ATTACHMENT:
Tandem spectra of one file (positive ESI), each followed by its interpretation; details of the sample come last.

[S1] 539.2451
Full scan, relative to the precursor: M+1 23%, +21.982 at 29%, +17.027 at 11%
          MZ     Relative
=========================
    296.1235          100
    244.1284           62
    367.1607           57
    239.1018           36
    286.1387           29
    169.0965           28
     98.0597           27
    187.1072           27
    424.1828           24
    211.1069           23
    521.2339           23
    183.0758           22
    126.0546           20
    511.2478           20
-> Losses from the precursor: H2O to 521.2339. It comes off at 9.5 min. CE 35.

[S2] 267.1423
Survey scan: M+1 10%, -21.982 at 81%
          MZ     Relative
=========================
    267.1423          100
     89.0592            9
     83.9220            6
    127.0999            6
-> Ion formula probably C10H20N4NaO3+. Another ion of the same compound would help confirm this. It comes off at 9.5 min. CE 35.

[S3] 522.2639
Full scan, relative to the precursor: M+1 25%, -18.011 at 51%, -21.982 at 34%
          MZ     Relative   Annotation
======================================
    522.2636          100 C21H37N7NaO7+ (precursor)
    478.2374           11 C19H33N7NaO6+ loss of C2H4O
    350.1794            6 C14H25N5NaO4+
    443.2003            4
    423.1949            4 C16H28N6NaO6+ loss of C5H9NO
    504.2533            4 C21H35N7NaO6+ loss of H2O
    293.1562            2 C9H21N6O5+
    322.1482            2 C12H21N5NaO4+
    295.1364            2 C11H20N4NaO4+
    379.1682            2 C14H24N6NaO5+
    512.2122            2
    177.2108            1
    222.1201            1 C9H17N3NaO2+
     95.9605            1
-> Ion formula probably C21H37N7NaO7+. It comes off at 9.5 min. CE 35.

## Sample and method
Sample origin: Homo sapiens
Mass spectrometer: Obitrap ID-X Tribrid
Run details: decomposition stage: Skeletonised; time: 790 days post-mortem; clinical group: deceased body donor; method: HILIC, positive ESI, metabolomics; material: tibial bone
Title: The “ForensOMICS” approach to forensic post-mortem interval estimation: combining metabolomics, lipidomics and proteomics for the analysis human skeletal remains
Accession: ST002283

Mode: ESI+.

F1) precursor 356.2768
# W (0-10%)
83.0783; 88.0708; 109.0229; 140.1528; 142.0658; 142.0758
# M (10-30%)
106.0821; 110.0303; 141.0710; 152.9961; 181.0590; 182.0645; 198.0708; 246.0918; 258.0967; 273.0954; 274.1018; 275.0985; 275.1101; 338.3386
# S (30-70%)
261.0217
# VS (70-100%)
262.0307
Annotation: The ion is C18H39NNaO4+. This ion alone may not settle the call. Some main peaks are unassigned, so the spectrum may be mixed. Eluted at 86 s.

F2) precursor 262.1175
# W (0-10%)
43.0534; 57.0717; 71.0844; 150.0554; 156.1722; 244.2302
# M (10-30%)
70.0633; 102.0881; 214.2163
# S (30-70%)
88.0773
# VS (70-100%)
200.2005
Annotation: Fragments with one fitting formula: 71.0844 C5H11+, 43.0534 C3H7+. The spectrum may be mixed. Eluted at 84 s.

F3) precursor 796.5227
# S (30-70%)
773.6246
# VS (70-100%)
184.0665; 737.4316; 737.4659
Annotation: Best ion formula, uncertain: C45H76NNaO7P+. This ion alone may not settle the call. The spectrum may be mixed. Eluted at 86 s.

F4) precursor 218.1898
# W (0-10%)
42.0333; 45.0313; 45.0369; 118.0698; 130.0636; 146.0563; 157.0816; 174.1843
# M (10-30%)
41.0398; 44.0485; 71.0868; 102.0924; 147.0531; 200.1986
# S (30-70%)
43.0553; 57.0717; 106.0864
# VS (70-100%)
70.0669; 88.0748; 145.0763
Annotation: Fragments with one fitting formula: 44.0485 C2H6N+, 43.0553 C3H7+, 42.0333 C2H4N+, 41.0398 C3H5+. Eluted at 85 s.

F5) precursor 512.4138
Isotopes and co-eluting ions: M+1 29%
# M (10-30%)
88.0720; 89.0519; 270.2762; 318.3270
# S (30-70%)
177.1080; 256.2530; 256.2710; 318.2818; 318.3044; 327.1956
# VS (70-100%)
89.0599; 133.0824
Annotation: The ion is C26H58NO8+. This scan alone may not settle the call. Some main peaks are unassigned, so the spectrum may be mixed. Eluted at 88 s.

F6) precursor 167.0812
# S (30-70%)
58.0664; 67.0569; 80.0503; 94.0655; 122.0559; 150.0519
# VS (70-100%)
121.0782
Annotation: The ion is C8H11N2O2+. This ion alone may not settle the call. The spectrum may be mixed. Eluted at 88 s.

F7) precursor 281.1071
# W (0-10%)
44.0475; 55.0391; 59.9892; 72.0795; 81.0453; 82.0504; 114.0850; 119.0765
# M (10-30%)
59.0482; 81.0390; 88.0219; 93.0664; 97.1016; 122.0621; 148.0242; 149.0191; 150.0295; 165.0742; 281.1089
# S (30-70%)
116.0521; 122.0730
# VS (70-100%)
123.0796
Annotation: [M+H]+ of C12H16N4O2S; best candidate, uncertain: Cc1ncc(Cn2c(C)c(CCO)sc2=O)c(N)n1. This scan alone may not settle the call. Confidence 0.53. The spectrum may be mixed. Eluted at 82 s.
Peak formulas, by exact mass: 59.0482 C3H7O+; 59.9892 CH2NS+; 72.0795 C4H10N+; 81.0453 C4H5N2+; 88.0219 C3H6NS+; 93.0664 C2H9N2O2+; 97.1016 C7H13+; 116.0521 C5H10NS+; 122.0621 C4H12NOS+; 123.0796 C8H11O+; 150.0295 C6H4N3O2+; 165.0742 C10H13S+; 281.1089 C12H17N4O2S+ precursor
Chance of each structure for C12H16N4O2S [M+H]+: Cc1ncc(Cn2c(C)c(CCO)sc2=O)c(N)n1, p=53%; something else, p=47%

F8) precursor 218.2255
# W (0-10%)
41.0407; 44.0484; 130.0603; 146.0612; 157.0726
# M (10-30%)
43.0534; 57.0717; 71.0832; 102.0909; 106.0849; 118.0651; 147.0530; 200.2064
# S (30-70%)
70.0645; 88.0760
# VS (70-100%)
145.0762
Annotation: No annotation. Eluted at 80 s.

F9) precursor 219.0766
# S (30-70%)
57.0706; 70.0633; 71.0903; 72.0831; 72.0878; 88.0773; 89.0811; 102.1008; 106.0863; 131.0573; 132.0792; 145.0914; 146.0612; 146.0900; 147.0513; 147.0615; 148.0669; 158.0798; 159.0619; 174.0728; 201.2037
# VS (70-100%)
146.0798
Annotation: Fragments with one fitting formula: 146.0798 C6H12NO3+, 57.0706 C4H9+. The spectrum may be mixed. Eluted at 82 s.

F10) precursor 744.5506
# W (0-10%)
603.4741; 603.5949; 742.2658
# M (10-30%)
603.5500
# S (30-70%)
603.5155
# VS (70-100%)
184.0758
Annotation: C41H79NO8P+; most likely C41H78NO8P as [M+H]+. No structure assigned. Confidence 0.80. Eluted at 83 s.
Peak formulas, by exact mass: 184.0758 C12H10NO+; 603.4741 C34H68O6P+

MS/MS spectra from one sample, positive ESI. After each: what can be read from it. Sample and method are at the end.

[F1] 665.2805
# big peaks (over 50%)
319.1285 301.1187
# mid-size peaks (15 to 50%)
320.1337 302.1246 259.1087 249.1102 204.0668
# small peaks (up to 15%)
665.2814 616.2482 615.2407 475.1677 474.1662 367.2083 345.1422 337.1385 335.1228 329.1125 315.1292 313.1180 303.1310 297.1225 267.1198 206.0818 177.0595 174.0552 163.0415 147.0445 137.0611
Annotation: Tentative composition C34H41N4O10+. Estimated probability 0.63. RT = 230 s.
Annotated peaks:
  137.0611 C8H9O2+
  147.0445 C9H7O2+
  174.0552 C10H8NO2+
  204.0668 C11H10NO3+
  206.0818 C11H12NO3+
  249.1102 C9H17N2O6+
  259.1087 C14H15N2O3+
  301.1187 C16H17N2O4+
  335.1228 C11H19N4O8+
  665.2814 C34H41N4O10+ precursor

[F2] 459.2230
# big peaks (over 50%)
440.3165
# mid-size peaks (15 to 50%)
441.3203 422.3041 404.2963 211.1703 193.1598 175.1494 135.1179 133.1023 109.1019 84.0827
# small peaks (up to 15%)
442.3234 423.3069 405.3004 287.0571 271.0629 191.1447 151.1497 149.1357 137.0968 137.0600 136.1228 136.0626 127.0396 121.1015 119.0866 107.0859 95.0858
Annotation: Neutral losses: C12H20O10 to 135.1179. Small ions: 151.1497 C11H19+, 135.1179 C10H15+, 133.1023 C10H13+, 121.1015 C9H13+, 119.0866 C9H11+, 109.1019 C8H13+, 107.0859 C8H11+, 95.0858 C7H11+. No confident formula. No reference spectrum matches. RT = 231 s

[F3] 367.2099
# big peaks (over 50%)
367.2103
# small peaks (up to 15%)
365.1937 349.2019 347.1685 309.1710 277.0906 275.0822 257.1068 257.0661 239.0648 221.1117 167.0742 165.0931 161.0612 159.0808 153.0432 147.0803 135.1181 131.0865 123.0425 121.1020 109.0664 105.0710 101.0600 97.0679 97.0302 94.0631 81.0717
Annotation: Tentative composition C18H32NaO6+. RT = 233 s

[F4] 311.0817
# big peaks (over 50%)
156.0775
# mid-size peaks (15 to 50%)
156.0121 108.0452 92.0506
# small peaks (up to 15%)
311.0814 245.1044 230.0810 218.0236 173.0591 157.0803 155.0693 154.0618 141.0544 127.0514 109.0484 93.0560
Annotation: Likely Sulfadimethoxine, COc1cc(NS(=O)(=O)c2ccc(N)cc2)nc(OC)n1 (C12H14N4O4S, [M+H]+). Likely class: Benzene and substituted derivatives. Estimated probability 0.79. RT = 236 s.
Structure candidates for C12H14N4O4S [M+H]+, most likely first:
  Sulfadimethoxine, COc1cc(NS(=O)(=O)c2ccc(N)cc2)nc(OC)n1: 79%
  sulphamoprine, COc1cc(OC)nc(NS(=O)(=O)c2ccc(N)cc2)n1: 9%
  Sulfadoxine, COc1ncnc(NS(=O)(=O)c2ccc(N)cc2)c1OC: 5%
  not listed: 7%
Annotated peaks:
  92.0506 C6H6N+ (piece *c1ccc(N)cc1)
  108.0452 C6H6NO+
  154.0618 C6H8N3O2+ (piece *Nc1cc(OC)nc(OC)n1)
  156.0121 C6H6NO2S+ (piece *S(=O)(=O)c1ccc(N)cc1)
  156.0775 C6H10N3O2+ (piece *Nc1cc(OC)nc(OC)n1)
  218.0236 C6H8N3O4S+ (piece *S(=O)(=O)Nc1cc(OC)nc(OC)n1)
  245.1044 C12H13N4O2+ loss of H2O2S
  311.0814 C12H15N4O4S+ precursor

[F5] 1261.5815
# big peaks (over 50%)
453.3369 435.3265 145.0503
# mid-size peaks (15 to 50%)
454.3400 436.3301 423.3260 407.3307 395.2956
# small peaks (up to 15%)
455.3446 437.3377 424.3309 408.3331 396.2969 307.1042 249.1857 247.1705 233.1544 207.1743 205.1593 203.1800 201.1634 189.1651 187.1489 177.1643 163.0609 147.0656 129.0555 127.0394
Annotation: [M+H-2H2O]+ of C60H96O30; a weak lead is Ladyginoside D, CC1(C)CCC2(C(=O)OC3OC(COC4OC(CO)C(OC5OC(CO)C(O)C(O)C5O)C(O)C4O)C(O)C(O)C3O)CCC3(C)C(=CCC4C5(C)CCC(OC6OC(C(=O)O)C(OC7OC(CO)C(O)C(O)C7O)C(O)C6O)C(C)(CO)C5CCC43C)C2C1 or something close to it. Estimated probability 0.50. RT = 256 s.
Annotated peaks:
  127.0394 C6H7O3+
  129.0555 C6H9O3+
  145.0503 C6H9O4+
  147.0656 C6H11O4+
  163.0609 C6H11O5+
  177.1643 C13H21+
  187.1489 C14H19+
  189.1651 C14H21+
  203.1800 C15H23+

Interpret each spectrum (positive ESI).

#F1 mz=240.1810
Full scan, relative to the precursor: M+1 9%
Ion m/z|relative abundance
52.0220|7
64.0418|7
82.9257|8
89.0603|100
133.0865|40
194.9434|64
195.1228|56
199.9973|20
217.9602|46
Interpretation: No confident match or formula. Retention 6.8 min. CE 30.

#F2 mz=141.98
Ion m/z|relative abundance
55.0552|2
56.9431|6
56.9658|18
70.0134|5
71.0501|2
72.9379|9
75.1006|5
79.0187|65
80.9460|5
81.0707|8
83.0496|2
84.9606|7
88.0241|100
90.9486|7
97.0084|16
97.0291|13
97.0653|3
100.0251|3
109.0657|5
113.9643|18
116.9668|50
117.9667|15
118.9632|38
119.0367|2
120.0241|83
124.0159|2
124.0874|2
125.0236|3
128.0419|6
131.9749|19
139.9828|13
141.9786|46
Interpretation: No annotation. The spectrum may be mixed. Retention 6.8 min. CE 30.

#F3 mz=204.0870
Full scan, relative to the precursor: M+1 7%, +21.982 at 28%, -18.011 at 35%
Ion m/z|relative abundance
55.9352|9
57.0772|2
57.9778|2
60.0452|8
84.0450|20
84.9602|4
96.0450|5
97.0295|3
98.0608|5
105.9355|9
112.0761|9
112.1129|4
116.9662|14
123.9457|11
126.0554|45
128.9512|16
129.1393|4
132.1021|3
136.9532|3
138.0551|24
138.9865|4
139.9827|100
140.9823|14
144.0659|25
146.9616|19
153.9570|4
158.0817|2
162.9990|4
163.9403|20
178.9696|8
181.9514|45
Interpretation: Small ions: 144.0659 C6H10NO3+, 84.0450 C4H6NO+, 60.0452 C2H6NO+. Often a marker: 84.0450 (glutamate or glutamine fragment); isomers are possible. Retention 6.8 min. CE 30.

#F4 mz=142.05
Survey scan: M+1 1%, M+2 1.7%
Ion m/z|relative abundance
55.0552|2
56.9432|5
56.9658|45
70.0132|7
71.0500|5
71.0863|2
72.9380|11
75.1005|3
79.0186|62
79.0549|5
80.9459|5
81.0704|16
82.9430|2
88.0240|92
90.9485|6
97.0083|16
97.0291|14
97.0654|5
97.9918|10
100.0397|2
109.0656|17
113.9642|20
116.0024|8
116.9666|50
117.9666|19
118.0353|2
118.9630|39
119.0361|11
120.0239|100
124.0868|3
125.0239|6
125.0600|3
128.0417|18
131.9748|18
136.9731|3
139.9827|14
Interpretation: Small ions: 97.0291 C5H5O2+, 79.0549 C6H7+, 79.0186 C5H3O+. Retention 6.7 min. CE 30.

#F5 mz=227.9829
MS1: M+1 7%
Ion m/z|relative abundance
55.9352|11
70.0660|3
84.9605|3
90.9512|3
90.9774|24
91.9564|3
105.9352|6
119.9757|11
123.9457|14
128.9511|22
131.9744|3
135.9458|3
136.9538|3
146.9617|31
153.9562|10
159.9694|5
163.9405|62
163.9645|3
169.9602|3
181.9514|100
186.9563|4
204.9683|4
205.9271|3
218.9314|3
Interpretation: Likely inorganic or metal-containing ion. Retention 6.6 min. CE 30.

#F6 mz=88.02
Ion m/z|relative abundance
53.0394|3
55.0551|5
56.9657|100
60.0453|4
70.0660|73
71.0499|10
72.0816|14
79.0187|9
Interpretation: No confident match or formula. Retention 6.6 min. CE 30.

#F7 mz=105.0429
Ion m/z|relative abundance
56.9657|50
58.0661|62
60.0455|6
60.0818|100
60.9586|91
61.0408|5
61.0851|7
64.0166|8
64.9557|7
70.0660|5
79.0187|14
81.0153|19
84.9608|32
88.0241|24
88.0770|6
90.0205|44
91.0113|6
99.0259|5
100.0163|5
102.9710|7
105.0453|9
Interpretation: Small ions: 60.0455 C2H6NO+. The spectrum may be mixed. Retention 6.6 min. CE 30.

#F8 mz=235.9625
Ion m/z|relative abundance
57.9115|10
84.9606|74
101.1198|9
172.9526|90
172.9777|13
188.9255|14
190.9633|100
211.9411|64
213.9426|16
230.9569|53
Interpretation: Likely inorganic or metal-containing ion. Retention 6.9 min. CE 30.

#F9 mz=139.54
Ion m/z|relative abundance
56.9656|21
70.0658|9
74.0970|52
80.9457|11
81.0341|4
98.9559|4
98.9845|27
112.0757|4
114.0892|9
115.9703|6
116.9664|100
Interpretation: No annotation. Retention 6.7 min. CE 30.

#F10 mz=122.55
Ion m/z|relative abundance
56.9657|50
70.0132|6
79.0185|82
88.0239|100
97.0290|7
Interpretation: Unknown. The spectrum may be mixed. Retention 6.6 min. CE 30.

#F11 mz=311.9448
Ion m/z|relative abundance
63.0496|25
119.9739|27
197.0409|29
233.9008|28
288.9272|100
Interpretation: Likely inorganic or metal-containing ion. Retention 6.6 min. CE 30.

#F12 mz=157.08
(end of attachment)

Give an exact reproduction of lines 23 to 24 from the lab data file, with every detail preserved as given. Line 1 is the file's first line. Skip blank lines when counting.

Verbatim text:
          MZ     Relative
=========================